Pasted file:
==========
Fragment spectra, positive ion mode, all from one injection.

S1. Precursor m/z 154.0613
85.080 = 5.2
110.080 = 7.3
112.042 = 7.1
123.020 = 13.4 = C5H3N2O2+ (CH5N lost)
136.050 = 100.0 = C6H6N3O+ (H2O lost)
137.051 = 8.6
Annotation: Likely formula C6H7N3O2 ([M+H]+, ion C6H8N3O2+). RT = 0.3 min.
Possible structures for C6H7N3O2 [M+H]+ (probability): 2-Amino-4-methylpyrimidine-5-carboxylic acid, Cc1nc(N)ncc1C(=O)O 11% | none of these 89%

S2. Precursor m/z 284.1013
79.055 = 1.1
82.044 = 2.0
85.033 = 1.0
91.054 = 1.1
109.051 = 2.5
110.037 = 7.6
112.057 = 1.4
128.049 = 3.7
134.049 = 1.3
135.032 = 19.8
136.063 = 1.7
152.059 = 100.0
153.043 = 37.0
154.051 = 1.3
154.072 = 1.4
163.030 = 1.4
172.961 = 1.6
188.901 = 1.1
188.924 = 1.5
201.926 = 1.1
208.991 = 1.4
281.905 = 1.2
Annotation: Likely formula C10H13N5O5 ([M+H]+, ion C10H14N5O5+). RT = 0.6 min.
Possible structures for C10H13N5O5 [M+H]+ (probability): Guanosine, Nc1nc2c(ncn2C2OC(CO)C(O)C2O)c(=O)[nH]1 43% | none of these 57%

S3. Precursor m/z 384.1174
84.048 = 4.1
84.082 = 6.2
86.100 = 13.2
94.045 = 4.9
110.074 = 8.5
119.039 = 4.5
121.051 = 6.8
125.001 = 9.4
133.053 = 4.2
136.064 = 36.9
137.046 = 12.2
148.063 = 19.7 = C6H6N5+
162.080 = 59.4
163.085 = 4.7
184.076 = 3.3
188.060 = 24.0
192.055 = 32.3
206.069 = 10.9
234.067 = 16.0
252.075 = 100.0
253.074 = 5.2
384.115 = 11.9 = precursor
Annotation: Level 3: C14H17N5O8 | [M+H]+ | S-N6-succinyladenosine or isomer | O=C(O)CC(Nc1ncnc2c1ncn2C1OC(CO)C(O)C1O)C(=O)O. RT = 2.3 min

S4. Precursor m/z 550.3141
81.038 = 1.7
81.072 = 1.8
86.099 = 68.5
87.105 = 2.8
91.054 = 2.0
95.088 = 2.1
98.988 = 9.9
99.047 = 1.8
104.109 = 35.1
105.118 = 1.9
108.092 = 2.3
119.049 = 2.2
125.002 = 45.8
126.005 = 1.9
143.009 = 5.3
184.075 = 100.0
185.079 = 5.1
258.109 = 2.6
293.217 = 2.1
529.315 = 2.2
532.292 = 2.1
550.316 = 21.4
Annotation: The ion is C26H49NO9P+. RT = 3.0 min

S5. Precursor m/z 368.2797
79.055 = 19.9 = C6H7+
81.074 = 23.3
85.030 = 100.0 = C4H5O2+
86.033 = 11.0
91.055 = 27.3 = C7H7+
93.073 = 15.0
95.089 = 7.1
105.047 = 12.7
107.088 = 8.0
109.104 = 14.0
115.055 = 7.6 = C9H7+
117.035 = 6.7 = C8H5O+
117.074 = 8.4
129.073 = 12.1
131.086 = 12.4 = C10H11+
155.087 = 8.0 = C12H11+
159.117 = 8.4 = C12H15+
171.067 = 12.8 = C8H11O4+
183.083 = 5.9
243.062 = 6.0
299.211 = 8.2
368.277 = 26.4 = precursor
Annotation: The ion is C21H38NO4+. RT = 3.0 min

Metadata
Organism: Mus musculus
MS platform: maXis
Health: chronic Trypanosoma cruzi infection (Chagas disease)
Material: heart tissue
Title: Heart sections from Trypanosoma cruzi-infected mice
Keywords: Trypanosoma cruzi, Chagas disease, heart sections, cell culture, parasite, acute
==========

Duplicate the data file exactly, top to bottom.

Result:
Fragment spectra, positive ion mode, all from one injection.

S1. Precursor m/z 154.0613
85.080 = 5.2
110.080 = 7.3
112.042 = 7.1
123.020 = 13.4 = C5H3N2O2+ (CH5N lost)
136.050 = 100.0 = C6H6N3O+ (H2O lost)
137.051 = 8.6
Annotation: Likely formula C6H7N3O2 ([M+H]+, ion C6H8N3O2+). RT = 0.3 min.
Possible structures for C6H7N3O2 [M+H]+ (probability): 2-Amino-4-methylpyrimidine-5-carboxylic acid, Cc1nc(N)ncc1C(=O)O 11% | none of these 89%

S2. Precursor m/z 284.1013
79.055 = 1.1
82.044 = 2.0
85.033 = 1.0
91.054 = 1.1
109.051 = 2.5
110.037 = 7.6
112.057 = 1.4
128.049 = 3.7
134.049 = 1.3
135.032 = 19.8
136.063 = 1.7
152.059 = 100.0
153.043 = 37.0
154.051 = 1.3
154.072 = 1.4
163.030 = 1.4
172.961 = 1.6
188.901 = 1.1
188.924 = 1.5
201.926 = 1.1
208.991 = 1.4
281.905 = 1.2
Annotation: Likely formula C10H13N5O5 ([M+H]+, ion C10H14N5O5+). RT = 0.6 min.
Possible structures for C10H13N5O5 [M+H]+ (probability): Guanosine, Nc1nc2c(ncn2C2OC(CO)C(O)C2O)c(=O)[nH]1 43% | none of these 57%

S3. Precursor m/z 384.1174
84.048 = 4.1
84.082 = 6.2
86.100 = 13.2
94.045 = 4.9
110.074 = 8.5
119.039 = 4.5
121.051 = 6.8
125.001 = 9.4
133.053 = 4.2
136.064 = 36.9
137.046 = 12.2
148.063 = 19.7 = C6H6N5+
162.080 = 59.4
163.085 = 4.7
184.076 = 3.3
188.060 = 24.0
192.055 = 32.3
206.069 = 10.9
234.067 = 16.0
252.075 = 100.0
253.074 = 5.2
384.115 = 11.9 = precursor
Annotation: Level 3: C14H17N5O8 | [M+H]+ | S-N6-succinyladenosine or isomer | O=C(O)CC(Nc1ncnc2c1ncn2C1OC(CO)C(O)C1O)C(=O)O. RT = 2.3 min

S4. Precursor m/z 550.3141
81.038 = 1.7
81.072 = 1.8
86.099 = 68.5
87.105 = 2.8
91.054 = 2.0
95.088 = 2.1
98.988 = 9.9
99.047 = 1.8
104.109 = 35.1
105.118 = 1.9
108.092 = 2.3
119.049 = 2.2
125.002 = 45.8
126.005 = 1.9
143.009 = 5.3
184.075 = 100.0
185.079 = 5.1
258.109 = 2.6
293.217 = 2.1
529.315 = 2.2
532.292 = 2.1
550.316 = 21.4
Annotation: The ion is C26H49NO9P+. RT = 3.0 min

S5. Precursor m/z 368.2797
79.055 = 19.9 = C6H7+
81.074 = 23.3
85.030 = 100.0 = C4H5O2+
86.033 = 11.0
91.055 = 27.3 = C7H7+
93.073 = 15.0
95.089 = 7.1
105.047 = 12.7
107.088 = 8.0
109.104 = 14.0
115.055 = 7.6 = C9H7+
117.035 = 6.7 = C8H5O+
117.074 = 8.4
129.073 = 12.1
131.086 = 12.4 = C10H11+
155.087 = 8.0 = C12H11+
159.117 = 8.4 = C12H15+
171.067 = 12.8 = C8H11O4+
183.083 = 5.9
243.062 = 6.0
299.211 = 8.2
368.277 = 26.4 = precursor
Annotation: The ion is C21H38NO4+. RT = 3.0 min

Metadata
Organism: Mus musculus
MS platform: maXis
Health: chronic Trypanosoma cruzi infection (Chagas disease)
Material: heart tissue
Title: Heart sections from Trypanosoma cruzi-infected mice
Keywords: Trypanosoma cruzi, Chagas disease, heart sections, cell culture, parasite, acute